Which leads me to how I ended up owning a bar. I’m not going to spend a lot of time talking about my ex (you haven’t bought me enough shots yet), but I will tell you that our break-up was the reason that I ended up owning a bar. When I was about 20 years old, my ex was going to Bartending School, as many young men and women do. She suggested that, with my love of music and her newly acquired bartending skills, we open a nightclub. I thought that was a pretty fantastic idea, so we started setting up loose plans to make that happen by the time we were 28 years old. We did all of the research that inexperienced, foolish 20 year olds could do, which largely consisted of looking at the price of equipment and trying various drinks.
Three years later, we had done very little in the way of advancing this idea of owning a nightclub (although we did build a glow-in-the-dark beer pong table from an old door in our house) and the wedding had been called off…24 hours before it was supposed to happen. I’ve had several people tell me that they didn’t think that ever happened, that it was something that Hollywood made up. Let me tell you, it is worse than you imagine. Yes family was in town, yes everything was paid for, yes seriously 24 hours, no it wasn’t me, no she didn’t get cold feet, and yes I was a screw up. Long story short, she wasn’t in the picture anymore. My entire life was changed from top to bottom. Nothing that I envisioned for my life was going to happen anymore. That’s when my dad called me.
My father was the district director for the United States Small Business Administration (man government jobs have long names), and he was dealing with—among other things—a VA hospital. Let me tell you about that VA hospital in Colorado. It ended up being one billion dollars over budget and five years late on delivery. It was a complete cluster fuck. My dad had dozens of companies calling his office, looking for help or for an extension on their loans because they primary contractor hadn’t paid them. These companies were hundreds of thousands—sometimes millions—of dollars in debt because of this project, and several had filed for bankruptcy protection.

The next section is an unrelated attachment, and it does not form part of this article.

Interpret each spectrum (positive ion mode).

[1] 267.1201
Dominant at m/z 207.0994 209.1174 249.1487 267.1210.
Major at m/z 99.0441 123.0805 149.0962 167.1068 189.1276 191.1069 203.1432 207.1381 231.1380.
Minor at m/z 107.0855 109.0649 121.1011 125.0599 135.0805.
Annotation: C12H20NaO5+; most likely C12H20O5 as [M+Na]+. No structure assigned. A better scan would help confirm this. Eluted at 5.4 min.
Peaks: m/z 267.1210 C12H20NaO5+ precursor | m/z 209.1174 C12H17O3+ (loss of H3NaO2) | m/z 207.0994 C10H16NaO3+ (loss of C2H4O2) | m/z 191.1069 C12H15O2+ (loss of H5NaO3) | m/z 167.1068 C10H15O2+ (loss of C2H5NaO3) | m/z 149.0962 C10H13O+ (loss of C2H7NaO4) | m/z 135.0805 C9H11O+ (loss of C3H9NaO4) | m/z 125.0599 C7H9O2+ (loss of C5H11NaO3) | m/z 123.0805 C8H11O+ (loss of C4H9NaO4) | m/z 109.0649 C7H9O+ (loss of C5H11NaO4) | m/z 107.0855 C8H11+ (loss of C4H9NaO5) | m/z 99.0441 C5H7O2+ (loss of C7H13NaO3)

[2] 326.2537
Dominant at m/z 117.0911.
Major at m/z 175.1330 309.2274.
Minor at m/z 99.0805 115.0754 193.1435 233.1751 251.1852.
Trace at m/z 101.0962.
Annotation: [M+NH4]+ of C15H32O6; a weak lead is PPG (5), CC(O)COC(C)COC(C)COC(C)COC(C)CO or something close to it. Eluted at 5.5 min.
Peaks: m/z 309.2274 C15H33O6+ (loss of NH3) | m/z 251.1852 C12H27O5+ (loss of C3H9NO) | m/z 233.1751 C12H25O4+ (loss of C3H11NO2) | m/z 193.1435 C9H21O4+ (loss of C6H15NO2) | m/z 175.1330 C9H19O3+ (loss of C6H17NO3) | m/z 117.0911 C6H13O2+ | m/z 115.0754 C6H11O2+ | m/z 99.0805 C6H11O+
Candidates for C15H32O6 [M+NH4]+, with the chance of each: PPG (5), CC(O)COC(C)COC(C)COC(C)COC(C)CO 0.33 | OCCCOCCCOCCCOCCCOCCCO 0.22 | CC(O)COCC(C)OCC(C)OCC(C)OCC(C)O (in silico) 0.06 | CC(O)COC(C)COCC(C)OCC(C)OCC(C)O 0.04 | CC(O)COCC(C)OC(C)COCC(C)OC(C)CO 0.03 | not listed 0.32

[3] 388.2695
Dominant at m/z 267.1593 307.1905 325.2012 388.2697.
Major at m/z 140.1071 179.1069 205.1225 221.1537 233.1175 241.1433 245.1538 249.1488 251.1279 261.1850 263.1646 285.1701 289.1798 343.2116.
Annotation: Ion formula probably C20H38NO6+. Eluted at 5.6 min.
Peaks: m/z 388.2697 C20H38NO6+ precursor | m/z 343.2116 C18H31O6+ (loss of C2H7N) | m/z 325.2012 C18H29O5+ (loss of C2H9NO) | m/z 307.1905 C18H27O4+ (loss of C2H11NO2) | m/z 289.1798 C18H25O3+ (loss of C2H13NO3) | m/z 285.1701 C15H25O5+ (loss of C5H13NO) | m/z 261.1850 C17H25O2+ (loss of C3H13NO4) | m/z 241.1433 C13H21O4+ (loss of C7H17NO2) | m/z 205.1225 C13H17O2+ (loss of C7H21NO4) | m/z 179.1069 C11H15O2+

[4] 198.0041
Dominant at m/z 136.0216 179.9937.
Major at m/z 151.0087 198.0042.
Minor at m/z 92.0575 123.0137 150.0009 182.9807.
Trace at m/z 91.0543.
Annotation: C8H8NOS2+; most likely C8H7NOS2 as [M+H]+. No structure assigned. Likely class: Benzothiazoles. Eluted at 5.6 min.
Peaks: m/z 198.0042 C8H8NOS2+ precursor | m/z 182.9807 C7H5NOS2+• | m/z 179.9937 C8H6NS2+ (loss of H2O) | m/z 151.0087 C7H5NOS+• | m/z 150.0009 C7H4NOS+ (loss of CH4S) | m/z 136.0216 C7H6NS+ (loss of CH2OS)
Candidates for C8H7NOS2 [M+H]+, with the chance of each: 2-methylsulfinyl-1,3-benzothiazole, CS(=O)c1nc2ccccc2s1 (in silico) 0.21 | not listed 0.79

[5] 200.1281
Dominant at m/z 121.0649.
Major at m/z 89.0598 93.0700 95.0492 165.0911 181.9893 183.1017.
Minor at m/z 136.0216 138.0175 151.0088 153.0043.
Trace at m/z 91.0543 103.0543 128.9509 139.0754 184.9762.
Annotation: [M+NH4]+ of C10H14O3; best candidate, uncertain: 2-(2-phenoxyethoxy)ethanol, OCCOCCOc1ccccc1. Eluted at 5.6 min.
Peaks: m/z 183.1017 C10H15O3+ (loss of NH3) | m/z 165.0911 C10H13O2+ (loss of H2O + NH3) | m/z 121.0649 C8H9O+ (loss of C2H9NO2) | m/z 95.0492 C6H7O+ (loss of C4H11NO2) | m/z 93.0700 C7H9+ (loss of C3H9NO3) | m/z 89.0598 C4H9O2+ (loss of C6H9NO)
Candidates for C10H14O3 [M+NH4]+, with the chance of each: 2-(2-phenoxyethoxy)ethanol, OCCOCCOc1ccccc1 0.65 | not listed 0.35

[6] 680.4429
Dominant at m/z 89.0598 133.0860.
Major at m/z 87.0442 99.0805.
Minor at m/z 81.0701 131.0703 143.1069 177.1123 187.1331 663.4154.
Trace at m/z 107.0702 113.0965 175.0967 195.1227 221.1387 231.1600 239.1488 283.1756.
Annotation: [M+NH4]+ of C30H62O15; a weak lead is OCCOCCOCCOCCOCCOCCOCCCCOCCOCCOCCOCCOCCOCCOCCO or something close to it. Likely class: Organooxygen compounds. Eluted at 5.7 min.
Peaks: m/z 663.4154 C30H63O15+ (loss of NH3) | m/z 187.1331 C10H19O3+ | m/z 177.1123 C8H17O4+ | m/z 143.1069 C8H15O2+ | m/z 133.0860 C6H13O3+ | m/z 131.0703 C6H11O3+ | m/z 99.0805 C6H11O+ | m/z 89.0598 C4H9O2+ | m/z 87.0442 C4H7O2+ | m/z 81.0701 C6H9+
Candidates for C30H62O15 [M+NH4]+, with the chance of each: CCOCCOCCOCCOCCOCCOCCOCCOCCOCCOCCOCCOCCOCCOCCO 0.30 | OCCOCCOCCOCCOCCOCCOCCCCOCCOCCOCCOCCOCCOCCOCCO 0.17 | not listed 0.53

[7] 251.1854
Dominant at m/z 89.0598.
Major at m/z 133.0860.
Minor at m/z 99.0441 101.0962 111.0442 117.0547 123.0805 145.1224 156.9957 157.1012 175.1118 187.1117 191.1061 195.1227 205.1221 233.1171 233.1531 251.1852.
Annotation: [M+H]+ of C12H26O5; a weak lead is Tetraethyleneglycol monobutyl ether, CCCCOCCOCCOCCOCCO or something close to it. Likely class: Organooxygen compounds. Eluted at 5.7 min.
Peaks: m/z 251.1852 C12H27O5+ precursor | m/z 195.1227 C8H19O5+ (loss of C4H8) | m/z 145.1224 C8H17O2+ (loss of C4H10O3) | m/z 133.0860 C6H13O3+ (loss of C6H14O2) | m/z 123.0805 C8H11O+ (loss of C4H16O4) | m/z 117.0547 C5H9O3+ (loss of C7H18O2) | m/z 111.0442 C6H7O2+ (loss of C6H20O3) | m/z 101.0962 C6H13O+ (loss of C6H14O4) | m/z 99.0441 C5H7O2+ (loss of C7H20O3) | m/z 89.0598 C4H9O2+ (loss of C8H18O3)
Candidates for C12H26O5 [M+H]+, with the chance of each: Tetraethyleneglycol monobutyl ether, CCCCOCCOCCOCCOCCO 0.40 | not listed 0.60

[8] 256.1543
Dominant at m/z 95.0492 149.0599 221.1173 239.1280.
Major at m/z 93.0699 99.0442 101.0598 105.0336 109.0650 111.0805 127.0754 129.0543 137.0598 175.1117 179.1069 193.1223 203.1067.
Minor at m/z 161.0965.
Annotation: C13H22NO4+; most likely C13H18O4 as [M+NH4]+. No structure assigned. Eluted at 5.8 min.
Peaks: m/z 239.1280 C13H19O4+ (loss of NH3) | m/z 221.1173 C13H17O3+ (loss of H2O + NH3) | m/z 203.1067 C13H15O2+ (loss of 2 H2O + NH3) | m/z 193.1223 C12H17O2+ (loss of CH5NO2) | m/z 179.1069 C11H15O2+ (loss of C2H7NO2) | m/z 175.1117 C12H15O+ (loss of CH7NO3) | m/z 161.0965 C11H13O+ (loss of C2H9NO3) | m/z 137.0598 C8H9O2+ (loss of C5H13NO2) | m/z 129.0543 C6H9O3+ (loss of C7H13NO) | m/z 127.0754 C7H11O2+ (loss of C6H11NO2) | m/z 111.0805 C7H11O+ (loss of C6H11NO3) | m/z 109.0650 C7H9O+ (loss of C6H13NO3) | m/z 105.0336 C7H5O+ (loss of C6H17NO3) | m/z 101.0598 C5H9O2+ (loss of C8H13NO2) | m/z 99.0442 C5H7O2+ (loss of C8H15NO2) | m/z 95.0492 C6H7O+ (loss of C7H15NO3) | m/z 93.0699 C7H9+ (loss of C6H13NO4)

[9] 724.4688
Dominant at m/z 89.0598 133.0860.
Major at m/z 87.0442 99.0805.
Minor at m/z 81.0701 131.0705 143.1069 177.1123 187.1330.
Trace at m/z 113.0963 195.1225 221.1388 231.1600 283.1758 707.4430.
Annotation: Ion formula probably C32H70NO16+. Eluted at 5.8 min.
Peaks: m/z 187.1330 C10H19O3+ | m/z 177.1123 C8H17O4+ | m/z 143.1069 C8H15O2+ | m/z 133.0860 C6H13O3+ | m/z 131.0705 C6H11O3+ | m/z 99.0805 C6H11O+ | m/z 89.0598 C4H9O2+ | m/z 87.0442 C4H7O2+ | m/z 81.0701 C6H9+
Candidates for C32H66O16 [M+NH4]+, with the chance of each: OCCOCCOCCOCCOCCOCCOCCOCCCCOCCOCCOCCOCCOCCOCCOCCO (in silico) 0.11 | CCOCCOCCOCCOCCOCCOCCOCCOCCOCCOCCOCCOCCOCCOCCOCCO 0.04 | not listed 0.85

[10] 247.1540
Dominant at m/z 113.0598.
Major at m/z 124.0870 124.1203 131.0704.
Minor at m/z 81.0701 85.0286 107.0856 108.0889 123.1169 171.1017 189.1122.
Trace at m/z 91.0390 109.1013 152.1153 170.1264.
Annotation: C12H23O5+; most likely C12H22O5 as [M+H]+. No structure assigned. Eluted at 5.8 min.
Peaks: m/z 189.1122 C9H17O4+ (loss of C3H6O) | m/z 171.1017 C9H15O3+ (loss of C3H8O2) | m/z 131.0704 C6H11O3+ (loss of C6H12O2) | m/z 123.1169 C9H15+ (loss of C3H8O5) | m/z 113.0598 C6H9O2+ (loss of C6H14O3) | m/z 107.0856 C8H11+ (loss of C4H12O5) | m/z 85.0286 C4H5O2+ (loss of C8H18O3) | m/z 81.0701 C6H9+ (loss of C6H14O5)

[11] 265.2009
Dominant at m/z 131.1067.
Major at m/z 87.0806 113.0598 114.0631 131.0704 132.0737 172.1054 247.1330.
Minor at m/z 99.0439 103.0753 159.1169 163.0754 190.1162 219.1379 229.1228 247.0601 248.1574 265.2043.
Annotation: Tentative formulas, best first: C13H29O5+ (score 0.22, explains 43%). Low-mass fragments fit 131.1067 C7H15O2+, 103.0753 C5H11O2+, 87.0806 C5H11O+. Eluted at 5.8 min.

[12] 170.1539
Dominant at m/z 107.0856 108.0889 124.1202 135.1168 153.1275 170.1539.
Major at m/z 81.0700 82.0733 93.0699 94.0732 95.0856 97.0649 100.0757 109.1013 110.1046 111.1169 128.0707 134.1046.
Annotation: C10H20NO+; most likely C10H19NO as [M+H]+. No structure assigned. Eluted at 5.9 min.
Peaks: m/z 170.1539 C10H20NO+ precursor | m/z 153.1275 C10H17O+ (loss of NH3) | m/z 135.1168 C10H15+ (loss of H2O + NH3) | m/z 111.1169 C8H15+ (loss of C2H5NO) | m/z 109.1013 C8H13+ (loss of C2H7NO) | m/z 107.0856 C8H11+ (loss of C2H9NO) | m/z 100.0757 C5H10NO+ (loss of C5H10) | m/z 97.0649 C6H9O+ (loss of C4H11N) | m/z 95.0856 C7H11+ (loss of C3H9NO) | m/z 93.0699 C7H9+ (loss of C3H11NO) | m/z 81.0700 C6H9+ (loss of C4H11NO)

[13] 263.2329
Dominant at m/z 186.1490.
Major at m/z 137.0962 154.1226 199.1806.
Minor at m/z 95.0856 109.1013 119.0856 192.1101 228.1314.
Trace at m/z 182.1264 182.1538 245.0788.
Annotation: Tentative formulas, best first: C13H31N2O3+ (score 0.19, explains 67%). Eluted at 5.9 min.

Being the upstanding man that he is, my dad wanted to get in front of the press and expose the incompetency of both the Veterans Administration and Kiewit Turner. However, when his bosses in Washington learned of the plan, they immediately called him to tell him that he would not be speaking to the press, because it would make the President look bad. Again, being the man my father is, his response was, essentially, to tell his bosses that the President could shove his ego where the sun doesn’t shine, and if Washington was more concerned about image than people, he would tender his resignation.
I’m standing in the living room of my now empty house, swimming in all kinds of emotions, wondering what else was going to change when he called me. We had been talking about the hospital for several months, so when he went over it again and told me that he was leaving the SBA, it wasn’t a surprise. What was surprising, is that he asked me, “Do you still want to open a bar?” I was emotionally drained, and I couldn’t see how another change could possibly make things worse than they were, so I—with all of the eloquence of Shakespeare—said, “Yeah, fuck it.”
That was the beginning of my journey into the service industry. An industry that I have fallen in love with despite the long hours, hard days, and access to too much liquor. It is a journey that I hope you are still excited about and I hope that you will allow me to continue to teach you what I learned the hard way.